Everett eyes him, “This is going to take me a while, so you two take off. You can pester someone else in the meantime.”
They aren’t surprised. With nothing else planned, they considered going to McFadden’s to discuss strategy. Outside, the rain has picked up and they decide to call it a night.
Everett ticks his head to the right and clicks his tongue when he discovers what appears to be a small branding on Graham Lucas’ right side, lower rear of his skull. It is an ‘F’. The skin is brownish-black scar tissue. He knows Graham, and he had no such scar. If it was done recently, it should be reddish or show signs of burning if done postmortem. There are none of those signs. He scrapes some flakes to be examined.
On Mrs. Evans’ skull he finds nothing, but on Tom Webster’s, he finds a branding of the letter ‘C’ in the same spot as Graham, with the same coloration and flaky skin. He takes a sample to examine and compare the two.
The microscope shows the flakes from the top layer of skin are similar to those that would separate during mummification. A larger microscope shows thermal injury did not cause the tissue damage. The thickened skin at its edges suggests it was live tissue when created. He records several notes on the tests conducted and those he wants done by the techs in the morning. Everett always leaves the recorder on until he has put away the corpses and cleaned up for the night. He learned early on questions and ideas often arise at this stage.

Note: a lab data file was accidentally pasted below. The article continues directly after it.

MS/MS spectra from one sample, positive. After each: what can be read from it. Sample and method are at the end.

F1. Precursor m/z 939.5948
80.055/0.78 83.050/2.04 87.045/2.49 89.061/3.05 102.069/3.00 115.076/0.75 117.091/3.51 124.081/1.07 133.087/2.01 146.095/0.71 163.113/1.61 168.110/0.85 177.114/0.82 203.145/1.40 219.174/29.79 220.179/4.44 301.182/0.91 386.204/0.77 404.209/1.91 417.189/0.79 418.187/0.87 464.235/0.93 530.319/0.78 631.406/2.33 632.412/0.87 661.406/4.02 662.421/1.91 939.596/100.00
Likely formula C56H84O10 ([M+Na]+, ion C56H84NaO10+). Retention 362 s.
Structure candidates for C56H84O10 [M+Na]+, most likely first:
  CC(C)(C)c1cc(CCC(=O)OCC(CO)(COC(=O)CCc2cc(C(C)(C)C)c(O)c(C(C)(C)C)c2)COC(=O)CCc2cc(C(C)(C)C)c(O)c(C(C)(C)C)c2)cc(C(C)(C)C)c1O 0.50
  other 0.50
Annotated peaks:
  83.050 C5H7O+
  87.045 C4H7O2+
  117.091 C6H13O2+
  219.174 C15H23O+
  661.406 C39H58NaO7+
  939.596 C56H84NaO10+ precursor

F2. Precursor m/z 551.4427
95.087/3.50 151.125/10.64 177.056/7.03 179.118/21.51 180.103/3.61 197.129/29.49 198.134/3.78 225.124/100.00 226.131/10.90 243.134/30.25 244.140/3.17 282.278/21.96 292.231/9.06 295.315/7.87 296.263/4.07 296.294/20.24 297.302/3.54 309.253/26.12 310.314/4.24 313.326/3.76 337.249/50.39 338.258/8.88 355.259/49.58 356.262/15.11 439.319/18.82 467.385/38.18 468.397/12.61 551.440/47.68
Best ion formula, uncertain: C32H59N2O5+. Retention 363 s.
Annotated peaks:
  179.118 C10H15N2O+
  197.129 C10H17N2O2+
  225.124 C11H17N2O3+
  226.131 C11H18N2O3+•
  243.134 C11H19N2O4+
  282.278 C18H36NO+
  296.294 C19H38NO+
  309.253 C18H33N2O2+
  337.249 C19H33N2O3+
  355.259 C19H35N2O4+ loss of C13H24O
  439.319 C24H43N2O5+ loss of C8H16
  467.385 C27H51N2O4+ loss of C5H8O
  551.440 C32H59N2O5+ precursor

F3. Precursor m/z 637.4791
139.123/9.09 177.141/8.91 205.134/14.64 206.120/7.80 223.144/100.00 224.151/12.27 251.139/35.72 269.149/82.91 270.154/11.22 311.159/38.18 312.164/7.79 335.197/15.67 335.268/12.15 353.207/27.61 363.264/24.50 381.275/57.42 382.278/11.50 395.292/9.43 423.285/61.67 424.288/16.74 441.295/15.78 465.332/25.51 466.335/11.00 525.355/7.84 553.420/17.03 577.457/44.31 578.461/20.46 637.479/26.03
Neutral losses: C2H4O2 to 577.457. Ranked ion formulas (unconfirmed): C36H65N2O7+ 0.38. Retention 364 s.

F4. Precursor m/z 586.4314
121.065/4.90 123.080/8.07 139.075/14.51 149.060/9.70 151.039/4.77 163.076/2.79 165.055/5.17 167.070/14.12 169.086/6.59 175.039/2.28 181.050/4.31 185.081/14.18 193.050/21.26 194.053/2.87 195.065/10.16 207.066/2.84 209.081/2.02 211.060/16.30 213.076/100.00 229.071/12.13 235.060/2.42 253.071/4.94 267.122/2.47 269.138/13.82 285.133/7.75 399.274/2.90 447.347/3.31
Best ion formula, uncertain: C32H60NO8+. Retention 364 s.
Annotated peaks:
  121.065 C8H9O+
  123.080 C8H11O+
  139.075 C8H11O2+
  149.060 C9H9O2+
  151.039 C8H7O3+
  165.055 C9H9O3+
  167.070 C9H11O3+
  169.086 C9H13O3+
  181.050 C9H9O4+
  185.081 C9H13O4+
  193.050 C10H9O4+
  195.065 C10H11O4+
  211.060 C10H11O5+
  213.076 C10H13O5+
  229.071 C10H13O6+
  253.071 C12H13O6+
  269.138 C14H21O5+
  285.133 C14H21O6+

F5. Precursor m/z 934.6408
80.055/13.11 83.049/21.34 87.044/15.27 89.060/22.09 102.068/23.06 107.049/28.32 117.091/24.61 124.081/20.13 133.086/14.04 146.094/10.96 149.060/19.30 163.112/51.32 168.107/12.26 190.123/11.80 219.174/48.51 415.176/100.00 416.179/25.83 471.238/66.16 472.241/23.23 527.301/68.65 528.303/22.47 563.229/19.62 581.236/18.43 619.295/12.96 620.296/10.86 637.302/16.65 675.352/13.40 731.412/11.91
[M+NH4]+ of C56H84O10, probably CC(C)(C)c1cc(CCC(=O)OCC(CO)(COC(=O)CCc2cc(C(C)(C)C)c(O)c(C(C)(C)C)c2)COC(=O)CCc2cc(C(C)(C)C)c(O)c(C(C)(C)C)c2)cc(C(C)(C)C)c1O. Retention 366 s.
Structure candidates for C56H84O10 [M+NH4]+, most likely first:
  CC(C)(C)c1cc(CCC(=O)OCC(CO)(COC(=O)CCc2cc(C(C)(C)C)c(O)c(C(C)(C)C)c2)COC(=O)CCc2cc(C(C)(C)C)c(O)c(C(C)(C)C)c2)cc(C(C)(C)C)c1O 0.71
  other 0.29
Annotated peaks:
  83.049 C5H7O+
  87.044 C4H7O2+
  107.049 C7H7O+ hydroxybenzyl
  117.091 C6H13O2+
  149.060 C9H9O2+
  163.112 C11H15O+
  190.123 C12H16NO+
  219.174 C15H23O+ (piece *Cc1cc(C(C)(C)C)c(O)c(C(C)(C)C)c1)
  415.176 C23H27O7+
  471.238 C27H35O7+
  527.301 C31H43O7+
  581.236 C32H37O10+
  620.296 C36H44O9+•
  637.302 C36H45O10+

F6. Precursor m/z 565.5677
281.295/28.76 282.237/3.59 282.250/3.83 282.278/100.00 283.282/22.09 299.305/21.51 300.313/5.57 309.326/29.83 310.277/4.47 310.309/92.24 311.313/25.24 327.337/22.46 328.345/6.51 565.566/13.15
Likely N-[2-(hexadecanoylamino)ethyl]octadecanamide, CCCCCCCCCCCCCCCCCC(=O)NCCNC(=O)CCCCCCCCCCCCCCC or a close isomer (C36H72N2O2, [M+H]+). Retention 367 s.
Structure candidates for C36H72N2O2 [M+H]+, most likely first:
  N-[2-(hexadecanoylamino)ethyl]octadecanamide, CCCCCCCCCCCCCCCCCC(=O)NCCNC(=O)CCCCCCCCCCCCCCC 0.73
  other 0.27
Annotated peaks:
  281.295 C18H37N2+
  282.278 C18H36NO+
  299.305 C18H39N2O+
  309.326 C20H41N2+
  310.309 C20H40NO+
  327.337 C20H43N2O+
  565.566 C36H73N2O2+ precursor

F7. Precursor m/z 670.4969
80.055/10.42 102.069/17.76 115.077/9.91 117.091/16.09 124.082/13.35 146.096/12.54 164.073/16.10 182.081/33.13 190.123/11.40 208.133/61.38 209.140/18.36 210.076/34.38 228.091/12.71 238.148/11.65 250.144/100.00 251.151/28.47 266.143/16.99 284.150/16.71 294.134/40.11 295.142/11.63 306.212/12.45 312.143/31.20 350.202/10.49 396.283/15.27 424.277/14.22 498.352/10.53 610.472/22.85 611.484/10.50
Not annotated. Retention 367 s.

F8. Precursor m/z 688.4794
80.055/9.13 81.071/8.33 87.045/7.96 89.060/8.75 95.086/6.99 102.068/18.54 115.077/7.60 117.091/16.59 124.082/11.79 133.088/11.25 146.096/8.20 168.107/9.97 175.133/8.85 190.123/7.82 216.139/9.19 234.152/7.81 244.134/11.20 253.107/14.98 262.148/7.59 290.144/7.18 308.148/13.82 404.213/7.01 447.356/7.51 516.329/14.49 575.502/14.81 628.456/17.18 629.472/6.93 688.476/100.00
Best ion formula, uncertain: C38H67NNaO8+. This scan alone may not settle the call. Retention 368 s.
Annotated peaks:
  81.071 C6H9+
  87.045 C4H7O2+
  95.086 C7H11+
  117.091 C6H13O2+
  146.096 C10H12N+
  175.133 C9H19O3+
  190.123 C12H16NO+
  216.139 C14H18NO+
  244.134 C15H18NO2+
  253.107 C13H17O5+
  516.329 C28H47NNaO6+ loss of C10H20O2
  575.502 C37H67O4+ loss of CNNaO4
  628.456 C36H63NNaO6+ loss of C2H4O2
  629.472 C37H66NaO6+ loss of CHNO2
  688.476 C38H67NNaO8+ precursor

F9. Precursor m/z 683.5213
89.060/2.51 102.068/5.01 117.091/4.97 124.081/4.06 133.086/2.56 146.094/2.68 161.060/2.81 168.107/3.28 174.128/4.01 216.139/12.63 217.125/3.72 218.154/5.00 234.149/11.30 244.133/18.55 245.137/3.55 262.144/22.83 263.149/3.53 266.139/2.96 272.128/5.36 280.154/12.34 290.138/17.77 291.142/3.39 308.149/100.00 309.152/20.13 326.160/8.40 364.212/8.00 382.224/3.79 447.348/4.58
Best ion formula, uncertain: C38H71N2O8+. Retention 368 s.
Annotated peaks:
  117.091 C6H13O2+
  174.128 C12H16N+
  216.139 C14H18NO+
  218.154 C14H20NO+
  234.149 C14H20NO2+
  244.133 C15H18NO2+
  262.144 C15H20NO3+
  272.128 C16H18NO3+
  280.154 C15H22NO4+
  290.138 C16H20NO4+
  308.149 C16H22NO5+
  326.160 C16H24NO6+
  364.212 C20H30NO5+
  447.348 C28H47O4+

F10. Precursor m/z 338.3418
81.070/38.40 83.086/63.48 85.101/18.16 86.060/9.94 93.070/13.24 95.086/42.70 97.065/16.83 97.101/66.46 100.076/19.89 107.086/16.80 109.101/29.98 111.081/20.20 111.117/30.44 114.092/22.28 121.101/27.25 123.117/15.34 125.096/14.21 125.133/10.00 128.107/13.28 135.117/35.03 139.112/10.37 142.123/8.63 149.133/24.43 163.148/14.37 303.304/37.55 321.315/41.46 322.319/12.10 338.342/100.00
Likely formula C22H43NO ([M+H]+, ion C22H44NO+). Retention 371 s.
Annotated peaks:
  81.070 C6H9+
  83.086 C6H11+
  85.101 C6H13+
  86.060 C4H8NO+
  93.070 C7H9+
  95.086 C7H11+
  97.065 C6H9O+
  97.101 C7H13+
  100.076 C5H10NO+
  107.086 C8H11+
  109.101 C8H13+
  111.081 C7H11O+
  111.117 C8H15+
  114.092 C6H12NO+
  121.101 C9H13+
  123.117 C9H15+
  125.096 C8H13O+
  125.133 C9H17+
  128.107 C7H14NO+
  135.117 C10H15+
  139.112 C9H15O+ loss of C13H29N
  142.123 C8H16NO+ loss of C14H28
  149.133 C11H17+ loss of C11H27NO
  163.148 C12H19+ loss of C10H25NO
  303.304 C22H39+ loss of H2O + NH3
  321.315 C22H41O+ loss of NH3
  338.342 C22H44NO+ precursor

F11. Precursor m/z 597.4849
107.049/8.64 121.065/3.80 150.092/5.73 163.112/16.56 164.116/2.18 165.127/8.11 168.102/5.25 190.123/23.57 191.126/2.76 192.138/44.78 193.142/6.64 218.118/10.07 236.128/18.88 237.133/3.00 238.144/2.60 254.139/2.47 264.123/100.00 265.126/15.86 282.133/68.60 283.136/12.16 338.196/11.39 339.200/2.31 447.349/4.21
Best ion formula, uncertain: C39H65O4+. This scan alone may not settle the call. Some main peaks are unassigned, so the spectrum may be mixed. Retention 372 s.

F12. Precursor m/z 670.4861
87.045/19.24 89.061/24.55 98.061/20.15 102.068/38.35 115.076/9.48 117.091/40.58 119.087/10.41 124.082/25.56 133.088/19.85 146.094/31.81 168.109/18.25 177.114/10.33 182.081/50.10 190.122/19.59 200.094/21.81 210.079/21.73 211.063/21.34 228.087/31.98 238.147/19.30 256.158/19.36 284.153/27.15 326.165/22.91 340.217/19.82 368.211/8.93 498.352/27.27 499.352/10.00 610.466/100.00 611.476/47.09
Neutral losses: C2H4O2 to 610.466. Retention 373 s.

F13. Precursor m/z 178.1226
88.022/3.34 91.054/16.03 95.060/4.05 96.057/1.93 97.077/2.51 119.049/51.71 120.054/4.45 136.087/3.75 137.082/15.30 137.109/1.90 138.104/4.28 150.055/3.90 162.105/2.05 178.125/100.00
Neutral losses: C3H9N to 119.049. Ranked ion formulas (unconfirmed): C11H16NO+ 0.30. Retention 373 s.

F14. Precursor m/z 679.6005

A click at the other end of the morgue grabs his attention. “Jason, is that you?” Silence. Everett looks around and glimpses some dark hair disappearing behind an empty gurney. He hits the alarm button and grabs the hammer and longest scalpel off his tool tray. When he takes a step forward, he hears.
“I came to see my mommy.”
Everett swirls around in the voice’s direction, but sees nothing. He feels a burning sensation on his hand. Her finger is turning his skin brownish black. For less than a second, he looks into her eyes. The overwhelming combined grief of a morgue weighs in on him.
He jerks his hand back and attempts to knock the girl aside. She is as rigid as a stone pillar. He does a barrel roll and swings the hammer. She blocks it, but he strikes her shoulder. He hears the crackle of glass. The girl leaps back and her enormous eyes become the tightest of slits.
The girl spoke so low he wasn’t sure he heard her correctly over the swish of his flailing hammer in front of him. Later, when he thinks about it, he is sure she said, “Ask about the garage. The garage.”